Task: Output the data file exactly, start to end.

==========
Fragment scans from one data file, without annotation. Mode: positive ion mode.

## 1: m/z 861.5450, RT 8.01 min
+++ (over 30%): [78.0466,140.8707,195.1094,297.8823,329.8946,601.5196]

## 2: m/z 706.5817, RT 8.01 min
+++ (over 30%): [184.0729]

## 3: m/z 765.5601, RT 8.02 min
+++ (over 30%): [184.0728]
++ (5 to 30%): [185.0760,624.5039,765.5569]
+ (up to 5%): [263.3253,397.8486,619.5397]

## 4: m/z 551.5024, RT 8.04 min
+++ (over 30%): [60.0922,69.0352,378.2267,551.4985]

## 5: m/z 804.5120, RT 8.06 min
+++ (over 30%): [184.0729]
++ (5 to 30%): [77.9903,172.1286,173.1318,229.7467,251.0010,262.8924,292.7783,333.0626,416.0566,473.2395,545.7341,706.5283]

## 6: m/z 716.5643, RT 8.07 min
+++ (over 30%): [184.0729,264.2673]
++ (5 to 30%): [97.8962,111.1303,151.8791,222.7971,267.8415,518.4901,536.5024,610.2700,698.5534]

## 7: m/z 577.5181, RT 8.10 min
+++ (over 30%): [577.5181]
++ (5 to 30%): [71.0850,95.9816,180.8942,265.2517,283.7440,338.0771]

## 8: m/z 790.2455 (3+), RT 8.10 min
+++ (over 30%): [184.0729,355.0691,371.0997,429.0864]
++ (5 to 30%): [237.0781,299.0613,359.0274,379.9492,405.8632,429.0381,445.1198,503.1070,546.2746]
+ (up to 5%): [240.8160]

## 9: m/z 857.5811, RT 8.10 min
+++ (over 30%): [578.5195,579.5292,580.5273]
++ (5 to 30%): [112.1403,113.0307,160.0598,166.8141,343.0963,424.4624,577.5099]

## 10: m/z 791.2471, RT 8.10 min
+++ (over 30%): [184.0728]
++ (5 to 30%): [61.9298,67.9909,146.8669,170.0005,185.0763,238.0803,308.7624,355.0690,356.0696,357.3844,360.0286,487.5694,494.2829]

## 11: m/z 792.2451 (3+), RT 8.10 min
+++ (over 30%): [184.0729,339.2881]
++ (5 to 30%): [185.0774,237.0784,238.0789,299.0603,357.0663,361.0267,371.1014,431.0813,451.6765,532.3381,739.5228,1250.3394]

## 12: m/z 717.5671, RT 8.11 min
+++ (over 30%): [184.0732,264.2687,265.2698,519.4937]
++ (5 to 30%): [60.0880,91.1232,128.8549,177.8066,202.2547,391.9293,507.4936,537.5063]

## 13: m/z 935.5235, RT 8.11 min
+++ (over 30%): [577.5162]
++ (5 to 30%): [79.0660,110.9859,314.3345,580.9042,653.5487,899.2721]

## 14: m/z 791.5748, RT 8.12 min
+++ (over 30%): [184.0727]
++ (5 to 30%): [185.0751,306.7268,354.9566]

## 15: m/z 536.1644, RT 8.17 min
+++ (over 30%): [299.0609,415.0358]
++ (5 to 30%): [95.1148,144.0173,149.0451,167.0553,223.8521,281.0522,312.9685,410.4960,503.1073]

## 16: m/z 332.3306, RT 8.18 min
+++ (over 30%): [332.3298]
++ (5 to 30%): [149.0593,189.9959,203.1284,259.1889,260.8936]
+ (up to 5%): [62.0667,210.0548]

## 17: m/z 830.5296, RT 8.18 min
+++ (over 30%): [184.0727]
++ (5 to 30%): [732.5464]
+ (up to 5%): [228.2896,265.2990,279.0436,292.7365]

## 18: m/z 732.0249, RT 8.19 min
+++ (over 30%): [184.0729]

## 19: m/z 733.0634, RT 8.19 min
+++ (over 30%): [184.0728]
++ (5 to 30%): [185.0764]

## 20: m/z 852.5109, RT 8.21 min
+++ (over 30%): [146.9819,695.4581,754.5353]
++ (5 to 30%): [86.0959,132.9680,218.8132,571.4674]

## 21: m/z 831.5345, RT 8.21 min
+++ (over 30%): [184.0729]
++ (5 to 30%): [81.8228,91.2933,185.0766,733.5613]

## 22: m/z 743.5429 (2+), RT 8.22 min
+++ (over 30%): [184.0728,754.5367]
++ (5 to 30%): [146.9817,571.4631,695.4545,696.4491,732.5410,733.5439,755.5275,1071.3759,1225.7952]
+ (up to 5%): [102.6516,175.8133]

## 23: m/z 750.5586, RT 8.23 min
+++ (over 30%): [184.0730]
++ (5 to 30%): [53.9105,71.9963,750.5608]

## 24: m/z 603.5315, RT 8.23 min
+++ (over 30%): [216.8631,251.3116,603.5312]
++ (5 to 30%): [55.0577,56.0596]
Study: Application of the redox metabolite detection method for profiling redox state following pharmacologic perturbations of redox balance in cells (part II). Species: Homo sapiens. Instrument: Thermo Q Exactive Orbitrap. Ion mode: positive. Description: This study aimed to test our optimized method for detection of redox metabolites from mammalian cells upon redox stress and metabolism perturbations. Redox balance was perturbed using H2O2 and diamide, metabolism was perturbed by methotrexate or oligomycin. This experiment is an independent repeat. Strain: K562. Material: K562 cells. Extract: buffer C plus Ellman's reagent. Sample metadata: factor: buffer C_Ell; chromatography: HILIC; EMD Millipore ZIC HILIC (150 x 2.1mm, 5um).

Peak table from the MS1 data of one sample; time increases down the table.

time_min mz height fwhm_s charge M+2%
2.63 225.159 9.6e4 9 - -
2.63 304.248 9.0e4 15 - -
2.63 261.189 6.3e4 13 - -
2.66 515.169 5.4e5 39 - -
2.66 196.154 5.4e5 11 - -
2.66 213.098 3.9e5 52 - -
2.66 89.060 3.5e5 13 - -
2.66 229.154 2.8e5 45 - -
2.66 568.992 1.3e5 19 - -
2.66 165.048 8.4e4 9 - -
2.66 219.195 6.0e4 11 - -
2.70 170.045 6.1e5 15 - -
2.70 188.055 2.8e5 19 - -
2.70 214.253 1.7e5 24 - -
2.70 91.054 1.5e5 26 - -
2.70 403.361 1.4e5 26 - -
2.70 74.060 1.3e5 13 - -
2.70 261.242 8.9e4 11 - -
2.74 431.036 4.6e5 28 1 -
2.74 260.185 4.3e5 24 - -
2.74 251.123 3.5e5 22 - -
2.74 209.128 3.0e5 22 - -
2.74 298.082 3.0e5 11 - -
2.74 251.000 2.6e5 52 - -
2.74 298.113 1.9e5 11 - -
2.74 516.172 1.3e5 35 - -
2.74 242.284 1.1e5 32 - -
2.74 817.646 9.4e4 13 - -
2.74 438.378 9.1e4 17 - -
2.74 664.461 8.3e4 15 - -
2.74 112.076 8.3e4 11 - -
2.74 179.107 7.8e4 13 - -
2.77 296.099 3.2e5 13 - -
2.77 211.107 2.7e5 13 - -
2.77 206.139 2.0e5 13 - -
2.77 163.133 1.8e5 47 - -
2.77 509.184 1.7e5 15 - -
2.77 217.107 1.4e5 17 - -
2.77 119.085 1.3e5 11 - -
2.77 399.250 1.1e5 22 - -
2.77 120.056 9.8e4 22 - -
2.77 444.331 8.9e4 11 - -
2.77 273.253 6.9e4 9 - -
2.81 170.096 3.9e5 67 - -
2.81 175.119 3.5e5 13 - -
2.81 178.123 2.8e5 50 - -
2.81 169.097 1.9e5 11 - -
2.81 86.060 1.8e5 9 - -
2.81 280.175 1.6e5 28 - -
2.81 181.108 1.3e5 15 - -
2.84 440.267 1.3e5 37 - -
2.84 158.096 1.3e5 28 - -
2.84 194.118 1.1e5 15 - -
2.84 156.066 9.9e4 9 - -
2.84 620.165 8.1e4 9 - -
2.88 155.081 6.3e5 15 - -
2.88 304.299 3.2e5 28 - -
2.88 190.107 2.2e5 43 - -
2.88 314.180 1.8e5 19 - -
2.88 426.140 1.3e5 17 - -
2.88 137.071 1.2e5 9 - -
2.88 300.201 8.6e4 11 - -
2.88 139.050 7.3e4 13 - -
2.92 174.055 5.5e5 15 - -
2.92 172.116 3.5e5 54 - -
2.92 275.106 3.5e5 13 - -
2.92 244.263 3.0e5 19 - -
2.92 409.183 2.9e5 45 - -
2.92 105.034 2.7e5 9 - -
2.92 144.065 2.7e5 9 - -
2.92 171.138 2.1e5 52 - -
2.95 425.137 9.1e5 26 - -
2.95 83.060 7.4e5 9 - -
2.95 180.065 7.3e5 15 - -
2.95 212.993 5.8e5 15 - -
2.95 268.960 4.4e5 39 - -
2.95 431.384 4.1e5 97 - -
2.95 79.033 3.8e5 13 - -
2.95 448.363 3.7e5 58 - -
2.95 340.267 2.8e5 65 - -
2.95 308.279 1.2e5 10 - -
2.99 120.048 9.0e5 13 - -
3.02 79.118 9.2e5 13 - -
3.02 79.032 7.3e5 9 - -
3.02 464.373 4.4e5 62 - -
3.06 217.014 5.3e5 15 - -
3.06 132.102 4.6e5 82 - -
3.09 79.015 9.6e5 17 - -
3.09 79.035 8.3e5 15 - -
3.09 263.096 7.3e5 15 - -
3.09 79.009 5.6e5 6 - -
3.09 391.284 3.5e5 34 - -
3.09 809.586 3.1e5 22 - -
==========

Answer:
Fragment scans from one data file, without annotation. Mode: positive ion mode.

## 1: m/z 861.5450, RT 8.01 min
+++ (over 30%): [78.0466,140.8707,195.1094,297.8823,329.8946,601.5196]

## 2: m/z 706.5817, RT 8.01 min
+++ (over 30%): [184.0729]

## 3: m/z 765.5601, RT 8.02 min
+++ (over 30%): [184.0728]
++ (5 to 30%): [185.0760,624.5039,765.5569]
+ (up to 5%): [263.3253,397.8486,619.5397]

## 4: m/z 551.5024, RT 8.04 min
+++ (over 30%): [60.0922,69.0352,378.2267,551.4985]

## 5: m/z 804.5120, RT 8.06 min
+++ (over 30%): [184.0729]
++ (5 to 30%): [77.9903,172.1286,173.1318,229.7467,251.0010,262.8924,292.7783,333.0626,416.0566,473.2395,545.7341,706.5283]

## 6: m/z 716.5643, RT 8.07 min
+++ (over 30%): [184.0729,264.2673]
++ (5 to 30%): [97.8962,111.1303,151.8791,222.7971,267.8415,518.4901,536.5024,610.2700,698.5534]

## 7: m/z 577.5181, RT 8.10 min
+++ (over 30%): [577.5181]
++ (5 to 30%): [71.0850,95.9816,180.8942,265.2517,283.7440,338.0771]

## 8: m/z 790.2455 (3+), RT 8.10 min
+++ (over 30%): [184.0729,355.0691,371.0997,429.0864]
++ (5 to 30%): [237.0781,299.0613,359.0274,379.9492,405.8632,429.0381,445.1198,503.1070,546.2746]
+ (up to 5%): [240.8160]

## 9: m/z 857.5811, RT 8.10 min
+++ (over 30%): [578.5195,579.5292,580.5273]
++ (5 to 30%): [112.1403,113.0307,160.0598,166.8141,343.0963,424.4624,577.5099]

## 10: m/z 791.2471, RT 8.10 min
+++ (over 30%): [184.0728]
++ (5 to 30%): [61.9298,67.9909,146.8669,170.0005,185.0763,238.0803,308.7624,355.0690,356.0696,357.3844,360.0286,487.5694,494.2829]

## 11: m/z 792.2451 (3+), RT 8.10 min
+++ (over 30%): [184.0729,339.2881]
++ (5 to 30%): [185.0774,237.0784,238.0789,299.0603,357.0663,361.0267,371.1014,431.0813,451.6765,532.3381,739.5228,1250.3394]

## 12: m/z 717.5671, RT 8.11 min
+++ (over 30%): [184.0732,264.2687,265.2698,519.4937]
++ (5 to 30%): [60.0880,91.1232,128.8549,177.8066,202.2547,391.9293,507.4936,537.5063]

## 13: m/z 935.5235, RT 8.11 min
+++ (over 30%): [577.5162]
++ (5 to 30%): [79.0660,110.9859,314.3345,580.9042,653.5487,899.2721]

## 14: m/z 791.5748, RT 8.12 min
+++ (over 30%): [184.0727]
++ (5 to 30%): [185.0751,306.7268,354.9566]

## 15: m/z 536.1644, RT 8.17 min
+++ (over 30%): [299.0609,415.0358]
++ (5 to 30%): [95.1148,144.0173,149.0451,167.0553,223.8521,281.0522,312.9685,410.4960,503.1073]

## 16: m/z 332.3306, RT 8.18 min
+++ (over 30%): [332.3298]
++ (5 to 30%): [149.0593,189.9959,203.1284,259.1889,260.8936]
+ (up to 5%): [62.0667,210.0548]

## 17: m/z 830.5296, RT 8.18 min
+++ (over 30%): [184.0727]
++ (5 to 30%): [732.5464]
+ (up to 5%): [228.2896,265.2990,279.0436,292.7365]

## 18: m/z 732.0249, RT 8.19 min
+++ (over 30%): [184.0729]

## 19: m/z 733.0634, RT 8.19 min
+++ (over 30%): [184.0728]
++ (5 to 30%): [185.0764]

## 20: m/z 852.5109, RT 8.21 min
+++ (over 30%): [146.9819,695.4581,754.5353]
++ (5 to 30%): [86.0959,132.9680,218.8132,571.4674]

## 21: m/z 831.5345, RT 8.21 min
+++ (over 30%): [184.0729]
++ (5 to 30%): [81.8228,91.2933,185.0766,733.5613]

## 22: m/z 743.5429 (2+), RT 8.22 min
+++ (over 30%): [184.0728,754.5367]
++ (5 to 30%): [146.9817,571.4631,695.4545,696.4491,732.5410,733.5439,755.5275,1071.3759,1225.7952]
+ (up to 5%): [102.6516,175.8133]

## 23: m/z 750.5586, RT 8.23 min
+++ (over 30%): [184.0730]
++ (5 to 30%): [53.9105,71.9963,750.5608]

## 24: m/z 603.5315, RT 8.23 min
+++ (over 30%): [216.8631,251.3116,603.5312]
++ (5 to 30%): [55.0577,56.0596]
Study: Application of the redox metabolite detection method for profiling redox state following pharmacologic perturbations of redox balance in cells (part II). Species: Homo sapiens. Instrument: Thermo Q Exactive Orbitrap. Ion mode: positive. Description: This study aimed to test our optimized method for detection of redox metabolites from mammalian cells upon redox stress and metabolism perturbations. Redox balance was perturbed using H2O2 and diamide, metabolism was perturbed by methotrexate or oligomycin. This experiment is an independent repeat. Strain: K562. Material: K562 cells. Extract: buffer C plus Ellman's reagent. Sample metadata: factor: buffer C_Ell; chromatography: HILIC; EMD Millipore ZIC HILIC (150 x 2.1mm, 5um).

Peak table from the MS1 data of one sample; time increases down the table.

time_min mz height fwhm_s charge M+2%
2.63 225.159 9.6e4 9 - -
2.63 304.248 9.0e4 15 - -
2.63 261.189 6.3e4 13 - -
2.66 515.169 5.4e5 39 - -
2.66 196.154 5.4e5 11 - -
2.66 213.098 3.9e5 52 - -
2.66 89.060 3.5e5 13 - -
2.66 229.154 2.8e5 45 - -
2.66 568.992 1.3e5 19 - -
2.66 165.048 8.4e4 9 - -
2.66 219.195 6.0e4 11 - -
2.70 170.045 6.1e5 15 - -
2.70 188.055 2.8e5 19 - -
2.70 214.253 1.7e5 24 - -
2.70 91.054 1.5e5 26 - -
2.70 403.361 1.4e5 26 - -
2.70 74.060 1.3e5 13 - -
2.70 261.242 8.9e4 11 - -
2.74 431.036 4.6e5 28 1 -
2.74 260.185 4.3e5 24 - -
2.74 251.123 3.5e5 22 - -
2.74 209.128 3.0e5 22 - -
2.74 298.082 3.0e5 11 - -
2.74 251.000 2.6e5 52 - -
2.74 298.113 1.9e5 11 - -
2.74 516.172 1.3e5 35 - -
2.74 242.284 1.1e5 32 - -
2.74 817.646 9.4e4 13 - -
2.74 438.378 9.1e4 17 - -
2.74 664.461 8.3e4 15 - -
2.74 112.076 8.3e4 11 - -
2.74 179.107 7.8e4 13 - -
2.77 296.099 3.2e5 13 - -
2.77 211.107 2.7e5 13 - -
2.77 206.139 2.0e5 13 - -
2.77 163.133 1.8e5 47 - -
2.77 509.184 1.7e5 15 - -
2.77 217.107 1.4e5 17 - -
2.77 119.085 1.3e5 11 - -
2.77 399.250 1.1e5 22 - -
2.77 120.056 9.8e4 22 - -
2.77 444.331 8.9e4 11 - -
2.77 273.253 6.9e4 9 - -
2.81 170.096 3.9e5 67 - -
2.81 175.119 3.5e5 13 - -
2.81 178.123 2.8e5 50 - -
2.81 169.097 1.9e5 11 - -
2.81 86.060 1.8e5 9 - -
2.81 280.175 1.6e5 28 - -
2.81 181.108 1.3e5 15 - -
2.84 440.267 1.3e5 37 - -
2.84 158.096 1.3e5 28 - -
2.84 194.118 1.1e5 15 - -
2.84 156.066 9.9e4 9 - -
2.84 620.165 8.1e4 9 - -
2.88 155.081 6.3e5 15 - -
2.88 304.299 3.2e5 28 - -
2.88 190.107 2.2e5 43 - -
2.88 314.180 1.8e5 19 - -
2.88 426.140 1.3e5 17 - -
2.88 137.071 1.2e5 9 - -
2.88 300.201 8.6e4 11 - -
2.88 139.050 7.3e4 13 - -
2.92 174.055 5.5e5 15 - -
2.92 172.116 3.5e5 54 - -
2.92 275.106 3.5e5 13 - -
2.92 244.263 3.0e5 19 - -
2.92 409.183 2.9e5 45 - -
2.92 105.034 2.7e5 9 - -
2.92 144.065 2.7e5 9 - -
2.92 171.138 2.1e5 52 - -
2.95 425.137 9.1e5 26 - -
2.95 83.060 7.4e5 9 - -
2.95 180.065 7.3e5 15 - -
2.95 212.993 5.8e5 15 - -
2.95 268.960 4.4e5 39 - -
2.95 431.384 4.1e5 97 - -
2.95 79.033 3.8e5 13 - -
2.95 448.363 3.7e5 58 - -
2.95 340.267 2.8e5 65 - -
2.95 308.279 1.2e5 10 - -
2.99 120.048 9.0e5 13 - -
3.02 79.118 9.2e5 13 - -
3.02 79.032 7.3e5 9 - -
3.02 464.373 4.4e5 62 - -
3.06 217.014 5.3e5 15 - -
3.06 132.102 4.6e5 82 - -
3.09 79.015 9.6e5 17 - -
3.09 79.035 8.3e5 15 - -
3.09 263.096 7.3e5 15 - -
3.09 79.009 5.6e5 6 - -
3.09 391.284 3.5e5 34 - -
3.09 809.586 3.1e5 22 - -